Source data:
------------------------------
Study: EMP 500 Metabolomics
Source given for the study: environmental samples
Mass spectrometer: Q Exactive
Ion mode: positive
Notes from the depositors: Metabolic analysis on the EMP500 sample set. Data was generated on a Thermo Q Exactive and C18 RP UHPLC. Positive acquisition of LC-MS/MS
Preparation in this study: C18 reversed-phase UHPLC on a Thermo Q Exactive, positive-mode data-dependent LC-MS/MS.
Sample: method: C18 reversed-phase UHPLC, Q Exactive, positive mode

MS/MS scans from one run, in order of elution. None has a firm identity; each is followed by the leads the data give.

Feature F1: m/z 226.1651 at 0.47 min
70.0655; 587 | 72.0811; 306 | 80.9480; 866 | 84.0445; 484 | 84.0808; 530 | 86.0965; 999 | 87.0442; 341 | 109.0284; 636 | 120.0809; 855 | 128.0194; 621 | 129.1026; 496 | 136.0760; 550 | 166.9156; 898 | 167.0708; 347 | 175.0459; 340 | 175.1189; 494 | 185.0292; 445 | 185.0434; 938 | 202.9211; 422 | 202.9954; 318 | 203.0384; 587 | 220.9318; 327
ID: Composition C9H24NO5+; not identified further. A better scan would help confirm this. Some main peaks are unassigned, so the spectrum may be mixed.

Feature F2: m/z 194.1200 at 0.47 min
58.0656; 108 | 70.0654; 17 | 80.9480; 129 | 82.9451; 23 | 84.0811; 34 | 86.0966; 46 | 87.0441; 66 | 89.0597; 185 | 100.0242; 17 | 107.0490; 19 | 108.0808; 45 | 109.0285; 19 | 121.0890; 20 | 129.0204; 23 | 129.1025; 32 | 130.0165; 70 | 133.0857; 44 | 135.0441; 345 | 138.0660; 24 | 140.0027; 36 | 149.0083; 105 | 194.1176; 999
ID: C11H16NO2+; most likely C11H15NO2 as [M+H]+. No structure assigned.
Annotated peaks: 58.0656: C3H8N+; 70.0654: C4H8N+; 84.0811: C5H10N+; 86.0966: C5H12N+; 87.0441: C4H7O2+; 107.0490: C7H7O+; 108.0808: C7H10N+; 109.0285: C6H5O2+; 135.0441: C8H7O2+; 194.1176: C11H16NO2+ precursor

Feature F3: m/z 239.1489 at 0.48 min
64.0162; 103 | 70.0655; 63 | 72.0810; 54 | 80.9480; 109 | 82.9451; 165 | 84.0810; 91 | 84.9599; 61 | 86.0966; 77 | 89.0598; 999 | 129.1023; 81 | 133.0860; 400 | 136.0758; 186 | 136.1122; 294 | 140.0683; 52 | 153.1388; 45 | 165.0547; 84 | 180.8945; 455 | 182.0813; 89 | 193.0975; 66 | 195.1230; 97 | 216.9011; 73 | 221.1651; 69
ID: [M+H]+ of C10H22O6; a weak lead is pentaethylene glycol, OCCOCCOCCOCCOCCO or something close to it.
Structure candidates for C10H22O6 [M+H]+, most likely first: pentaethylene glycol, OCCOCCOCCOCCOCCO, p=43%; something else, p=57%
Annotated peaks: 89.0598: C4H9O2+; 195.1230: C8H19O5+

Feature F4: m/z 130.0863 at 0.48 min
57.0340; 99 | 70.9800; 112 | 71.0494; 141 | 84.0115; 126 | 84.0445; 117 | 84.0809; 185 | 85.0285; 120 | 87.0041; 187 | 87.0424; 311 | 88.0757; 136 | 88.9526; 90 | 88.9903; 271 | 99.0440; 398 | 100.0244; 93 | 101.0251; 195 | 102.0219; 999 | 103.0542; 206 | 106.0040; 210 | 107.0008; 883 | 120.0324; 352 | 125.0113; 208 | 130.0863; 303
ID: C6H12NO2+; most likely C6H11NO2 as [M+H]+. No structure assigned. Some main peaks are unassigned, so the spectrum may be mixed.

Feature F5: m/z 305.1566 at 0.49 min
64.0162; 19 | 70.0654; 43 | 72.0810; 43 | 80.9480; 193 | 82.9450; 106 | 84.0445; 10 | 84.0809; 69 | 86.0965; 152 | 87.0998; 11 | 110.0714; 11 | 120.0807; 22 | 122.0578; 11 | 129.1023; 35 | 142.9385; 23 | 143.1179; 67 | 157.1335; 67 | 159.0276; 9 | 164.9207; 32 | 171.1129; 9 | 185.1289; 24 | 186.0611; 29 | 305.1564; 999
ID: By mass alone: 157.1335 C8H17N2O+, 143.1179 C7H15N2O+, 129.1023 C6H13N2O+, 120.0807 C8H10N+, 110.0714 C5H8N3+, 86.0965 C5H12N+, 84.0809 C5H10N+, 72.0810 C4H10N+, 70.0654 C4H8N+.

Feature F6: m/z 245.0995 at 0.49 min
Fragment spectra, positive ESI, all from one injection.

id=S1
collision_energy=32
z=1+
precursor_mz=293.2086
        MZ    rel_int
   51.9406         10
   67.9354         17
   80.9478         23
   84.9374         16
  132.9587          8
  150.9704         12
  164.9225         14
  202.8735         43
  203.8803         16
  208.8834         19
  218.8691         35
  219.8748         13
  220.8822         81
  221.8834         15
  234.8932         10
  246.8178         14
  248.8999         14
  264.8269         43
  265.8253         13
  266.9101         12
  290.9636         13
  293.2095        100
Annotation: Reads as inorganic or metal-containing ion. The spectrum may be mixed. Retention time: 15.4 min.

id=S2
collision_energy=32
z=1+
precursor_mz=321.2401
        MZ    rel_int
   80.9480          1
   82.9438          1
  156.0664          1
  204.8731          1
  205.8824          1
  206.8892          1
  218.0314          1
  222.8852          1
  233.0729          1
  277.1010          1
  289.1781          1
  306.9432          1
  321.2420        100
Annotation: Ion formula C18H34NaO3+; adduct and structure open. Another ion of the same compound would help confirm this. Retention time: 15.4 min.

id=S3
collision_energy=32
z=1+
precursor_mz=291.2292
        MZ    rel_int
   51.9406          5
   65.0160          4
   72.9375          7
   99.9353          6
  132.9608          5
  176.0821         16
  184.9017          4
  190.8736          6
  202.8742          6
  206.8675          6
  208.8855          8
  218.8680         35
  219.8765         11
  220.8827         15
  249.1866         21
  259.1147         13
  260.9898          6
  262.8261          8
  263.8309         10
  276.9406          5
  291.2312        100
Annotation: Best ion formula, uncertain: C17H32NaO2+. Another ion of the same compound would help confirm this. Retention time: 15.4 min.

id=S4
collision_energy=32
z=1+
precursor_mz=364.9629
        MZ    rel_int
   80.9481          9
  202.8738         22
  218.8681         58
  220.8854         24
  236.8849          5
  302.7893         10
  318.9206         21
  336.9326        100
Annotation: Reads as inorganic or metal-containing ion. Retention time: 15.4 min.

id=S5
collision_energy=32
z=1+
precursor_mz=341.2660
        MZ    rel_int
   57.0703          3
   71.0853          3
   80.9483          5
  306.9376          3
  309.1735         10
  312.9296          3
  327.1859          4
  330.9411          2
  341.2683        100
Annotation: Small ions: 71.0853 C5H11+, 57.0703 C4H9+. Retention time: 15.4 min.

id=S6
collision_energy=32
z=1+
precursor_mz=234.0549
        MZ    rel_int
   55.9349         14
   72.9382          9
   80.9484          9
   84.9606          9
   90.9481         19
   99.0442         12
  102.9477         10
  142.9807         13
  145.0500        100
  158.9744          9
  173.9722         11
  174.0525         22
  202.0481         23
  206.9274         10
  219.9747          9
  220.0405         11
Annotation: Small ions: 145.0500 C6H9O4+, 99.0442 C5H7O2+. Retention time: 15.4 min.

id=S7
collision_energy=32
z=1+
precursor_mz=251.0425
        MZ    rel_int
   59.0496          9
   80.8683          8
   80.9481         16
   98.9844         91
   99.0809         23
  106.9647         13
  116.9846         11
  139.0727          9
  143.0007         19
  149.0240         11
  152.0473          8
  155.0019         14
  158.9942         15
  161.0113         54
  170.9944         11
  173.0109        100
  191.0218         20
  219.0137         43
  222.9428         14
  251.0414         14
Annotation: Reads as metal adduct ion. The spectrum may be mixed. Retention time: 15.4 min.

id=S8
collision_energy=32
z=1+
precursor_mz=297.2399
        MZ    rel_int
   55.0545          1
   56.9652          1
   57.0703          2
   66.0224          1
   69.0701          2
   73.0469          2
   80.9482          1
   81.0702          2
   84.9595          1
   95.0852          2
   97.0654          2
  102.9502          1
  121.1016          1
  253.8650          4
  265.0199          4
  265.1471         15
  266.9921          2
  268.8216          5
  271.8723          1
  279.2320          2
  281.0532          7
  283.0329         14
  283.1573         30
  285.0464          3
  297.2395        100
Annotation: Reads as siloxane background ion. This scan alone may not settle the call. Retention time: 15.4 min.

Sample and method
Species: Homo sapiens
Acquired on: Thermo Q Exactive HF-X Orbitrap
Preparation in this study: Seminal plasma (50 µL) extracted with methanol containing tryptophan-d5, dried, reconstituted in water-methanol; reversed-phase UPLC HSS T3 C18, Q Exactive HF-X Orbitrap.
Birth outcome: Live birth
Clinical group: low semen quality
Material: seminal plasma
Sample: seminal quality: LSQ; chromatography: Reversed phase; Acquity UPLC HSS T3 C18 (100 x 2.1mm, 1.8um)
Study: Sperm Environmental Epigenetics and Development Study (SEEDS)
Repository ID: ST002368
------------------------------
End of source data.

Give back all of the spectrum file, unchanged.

Study: EMP 500 Metabolomics
Source given for the study: environmental samples
Mass spectrometer: Q Exactive
Ion mode: positive
Notes from the depositors: Metabolic analysis on the EMP500 sample set. Data was generated on a Thermo Q Exactive and C18 RP UHPLC. Positive acquisition of LC-MS/MS
Preparation in this study: C18 reversed-phase UHPLC on a Thermo Q Exactive, positive-mode data-dependent LC-MS/MS.
Sample: method: C18 reversed-phase UHPLC, Q Exactive, positive mode

MS/MS scans from one run, in order of elution. None has a firm identity; each is followed by the leads the data give.

Feature F1: m/z 226.1651 at 0.47 min
70.0655; 587 | 72.0811; 306 | 80.9480; 866 | 84.0445; 484 | 84.0808; 530 | 86.0965; 999 | 87.0442; 341 | 109.0284; 636 | 120.0809; 855 | 128.0194; 621 | 129.1026; 496 | 136.0760; 550 | 166.9156; 898 | 167.0708; 347 | 175.0459; 340 | 175.1189; 494 | 185.0292; 445 | 185.0434; 938 | 202.9211; 422 | 202.9954; 318 | 203.0384; 587 | 220.9318; 327
ID: Composition C9H24NO5+; not identified further. A better scan would help confirm this. Some main peaks are unassigned, so the spectrum may be mixed.

Feature F2: m/z 194.1200 at 0.47 min
58.0656; 108 | 70.0654; 17 | 80.9480; 129 | 82.9451; 23 | 84.0811; 34 | 86.0966; 46 | 87.0441; 66 | 89.0597; 185 | 100.0242; 17 | 107.0490; 19 | 108.0808; 45 | 109.0285; 19 | 121.0890; 20 | 129.0204; 23 | 129.1025; 32 | 130.0165; 70 | 133.0857; 44 | 135.0441; 345 | 138.0660; 24 | 140.0027; 36 | 149.0083; 105 | 194.1176; 999
ID: C11H16NO2+; most likely C11H15NO2 as [M+H]+. No structure assigned.
Annotated peaks: 58.0656: C3H8N+; 70.0654: C4H8N+; 84.0811: C5H10N+; 86.0966: C5H12N+; 87.0441: C4H7O2+; 107.0490: C7H7O+; 108.0808: C7H10N+; 109.0285: C6H5O2+; 135.0441: C8H7O2+; 194.1176: C11H16NO2+ precursor

Feature F3: m/z 239.1489 at 0.48 min
64.0162; 103 | 70.0655; 63 | 72.0810; 54 | 80.9480; 109 | 82.9451; 165 | 84.0810; 91 | 84.9599; 61 | 86.0966; 77 | 89.0598; 999 | 129.1023; 81 | 133.0860; 400 | 136.0758; 186 | 136.1122; 294 | 140.0683; 52 | 153.1388; 45 | 165.0547; 84 | 180.8945; 455 | 182.0813; 89 | 193.0975; 66 | 195.1230; 97 | 216.9011; 73 | 221.1651; 69
ID: [M+H]+ of C10H22O6; a weak lead is pentaethylene glycol, OCCOCCOCCOCCOCCO or something close to it.
Structure candidates for C10H22O6 [M+H]+, most likely first: pentaethylene glycol, OCCOCCOCCOCCOCCO, p=43%; something else, p=57%
Annotated peaks: 89.0598: C4H9O2+; 195.1230: C8H19O5+

Feature F4: m/z 130.0863 at 0.48 min
57.0340; 99 | 70.9800; 112 | 71.0494; 141 | 84.0115; 126 | 84.0445; 117 | 84.0809; 185 | 85.0285; 120 | 87.0041; 187 | 87.0424; 311 | 88.0757; 136 | 88.9526; 90 | 88.9903; 271 | 99.0440; 398 | 100.0244; 93 | 101.0251; 195 | 102.0219; 999 | 103.0542; 206 | 106.0040; 210 | 107.0008; 883 | 120.0324; 352 | 125.0113; 208 | 130.0863; 303
ID: C6H12NO2+; most likely C6H11NO2 as [M+H]+. No structure assigned. Some main peaks are unassigned, so the spectrum may be mixed.

Feature F5: m/z 305.1566 at 0.49 min
64.0162; 19 | 70.0654; 43 | 72.0810; 43 | 80.9480; 193 | 82.9450; 106 | 84.0445; 10 | 84.0809; 69 | 86.0965; 152 | 87.0998; 11 | 110.0714; 11 | 120.0807; 22 | 122.0578; 11 | 129.1023; 35 | 142.9385; 23 | 143.1179; 67 | 157.1335; 67 | 159.0276; 9 | 164.9207; 32 | 171.1129; 9 | 185.1289; 24 | 186.0611; 29 | 305.1564; 999
ID: By mass alone: 157.1335 C8H17N2O+, 143.1179 C7H15N2O+, 129.1023 C6H13N2O+, 120.0807 C8H10N+, 110.0714 C5H8N3+, 86.0965 C5H12N+, 84.0809 C5H10N+, 72.0810 C4H10N+, 70.0654 C4H8N+.

Feature F6: m/z 245.0995 at 0.49 min
Fragment spectra, positive ESI, all from one injection.

id=S1
collision_energy=32
z=1+
precursor_mz=293.2086
        MZ    rel_int
   51.9406         10
   67.9354         17
   80.9478         23
   84.9374         16
  132.9587          8
  150.9704         12
  164.9225         14
  202.8735         43
  203.8803         16
  208.8834         19
  218.8691         35
  219.8748         13
  220.8822         81
  221.8834         15
  234.8932         10
  246.8178         14
  248.8999         14
  264.8269         43
  265.8253         13
  266.9101         12
  290.9636         13
  293.2095        100
Annotation: Reads as inorganic or metal-containing ion. The spectrum may be mixed. Retention time: 15.4 min.

id=S2
collision_energy=32
z=1+
precursor_mz=321.2401
        MZ    rel_int
   80.9480          1
   82.9438          1
  156.0664          1
  204.8731          1
  205.8824          1
  206.8892          1
  218.0314          1
  222.8852          1
  233.0729          1
  277.1010          1
  289.1781          1
  306.9432          1
  321.2420        100
Annotation: Ion formula C18H34NaO3+; adduct and structure open. Another ion of the same compound would help confirm this. Retention time: 15.4 min.

id=S3
collision_energy=32
z=1+
precursor_mz=291.2292
        MZ    rel_int
   51.9406          5
   65.0160          4
   72.9375          7
   99.9353          6
  132.9608          5
  176.0821         16
  184.9017          4
  190.8736          6
  202.8742          6
  206.8675          6
  208.8855          8
  218.8680         35
  219.8765         11
  220.8827         15
  249.1866         21
  259.1147         13
  260.9898          6
  262.8261          8
  263.8309         10
  276.9406          5
  291.2312        100
Annotation: Best ion formula, uncertain: C17H32NaO2+. Another ion of the same compound would help confirm this. Retention time: 15.4 min.

id=S4
collision_energy=32
z=1+
precursor_mz=364.9629
        MZ    rel_int
   80.9481          9
  202.8738         22
  218.8681         58
  220.8854         24
  236.8849          5
  302.7893         10
  318.9206         21
  336.9326        100
Annotation: Reads as inorganic or metal-containing ion. Retention time: 15.4 min.

id=S5
collision_energy=32
z=1+
precursor_mz=341.2660
        MZ    rel_int
   57.0703          3
   71.0853          3
   80.9483          5
  306.9376          3
  309.1735         10
  312.9296          3
  327.1859          4
  330.9411          2
  341.2683        100
Annotation: Small ions: 71.0853 C5H11+, 57.0703 C4H9+. Retention time: 15.4 min.

id=S6
collision_energy=32
z=1+
precursor_mz=234.0549
        MZ    rel_int
   55.9349         14
   72.9382          9
   80.9484          9
   84.9606          9
   90.9481         19
   99.0442         12
  102.9477         10
  142.9807         13
  145.0500        100
  158.9744          9
  173.9722         11
  174.0525         22
  202.0481         23
  206.9274         10
  219.9747          9
  220.0405         11
Annotation: Small ions: 145.0500 C6H9O4+, 99.0442 C5H7O2+. Retention time: 15.4 min.

id=S7
collision_energy=32
z=1+
precursor_mz=251.0425
        MZ    rel_int
   59.0496          9
   80.8683          8
   80.9481         16
   98.9844         91
   99.0809         23
  106.9647         13
  116.9846         11
  139.0727          9
  143.0007         19
  149.0240         11
  152.0473          8
  155.0019         14
  158.9942         15
  161.0113         54
  170.9944         11
  173.0109        100
  191.0218         20
  219.0137         43
  222.9428         14
  251.0414         14
Annotation: Reads as metal adduct ion. The spectrum may be mixed. Retention time: 15.4 min.

id=S8
collision_energy=32
z=1+
precursor_mz=297.2399
        MZ    rel_int
   55.0545          1
   56.9652          1
   57.0703          2
   66.0224          1
   69.0701          2
   73.0469          2
   80.9482          1
   81.0702          2
   84.9595          1
   95.0852          2
   97.0654          2
  102.9502          1
  121.1016          1
  253.8650          4
  265.0199          4
  265.1471         15
  266.9921          2
  268.8216          5
  271.8723          1
  279.2320          2
  281.0532          7
  283.0329         14
  283.1573         30
  285.0464          3
  297.2395        100
Annotation: Reads as siloxane background ion. This scan alone may not settle the call. Retention time: 15.4 min.

Sample and method
Species: Homo sapiens
Acquired on: Thermo Q Exactive HF-X Orbitrap
Preparation in this study: Seminal plasma (50 µL) extracted with methanol containing tryptophan-d5, dried, reconstituted in water-methanol; reversed-phase UPLC HSS T3 C18, Q Exactive HF-X Orbitrap.
Birth outcome: Live birth
Clinical group: low semen quality
Material: seminal plasma
Sample: seminal quality: LSQ; chromatography: Reversed phase; Acquity UPLC HSS T3 C18 (100 x 2.1mm, 1.8um)
Study: Sperm Environmental Epigenetics and Development Study (SEEDS)
Repository ID: ST002368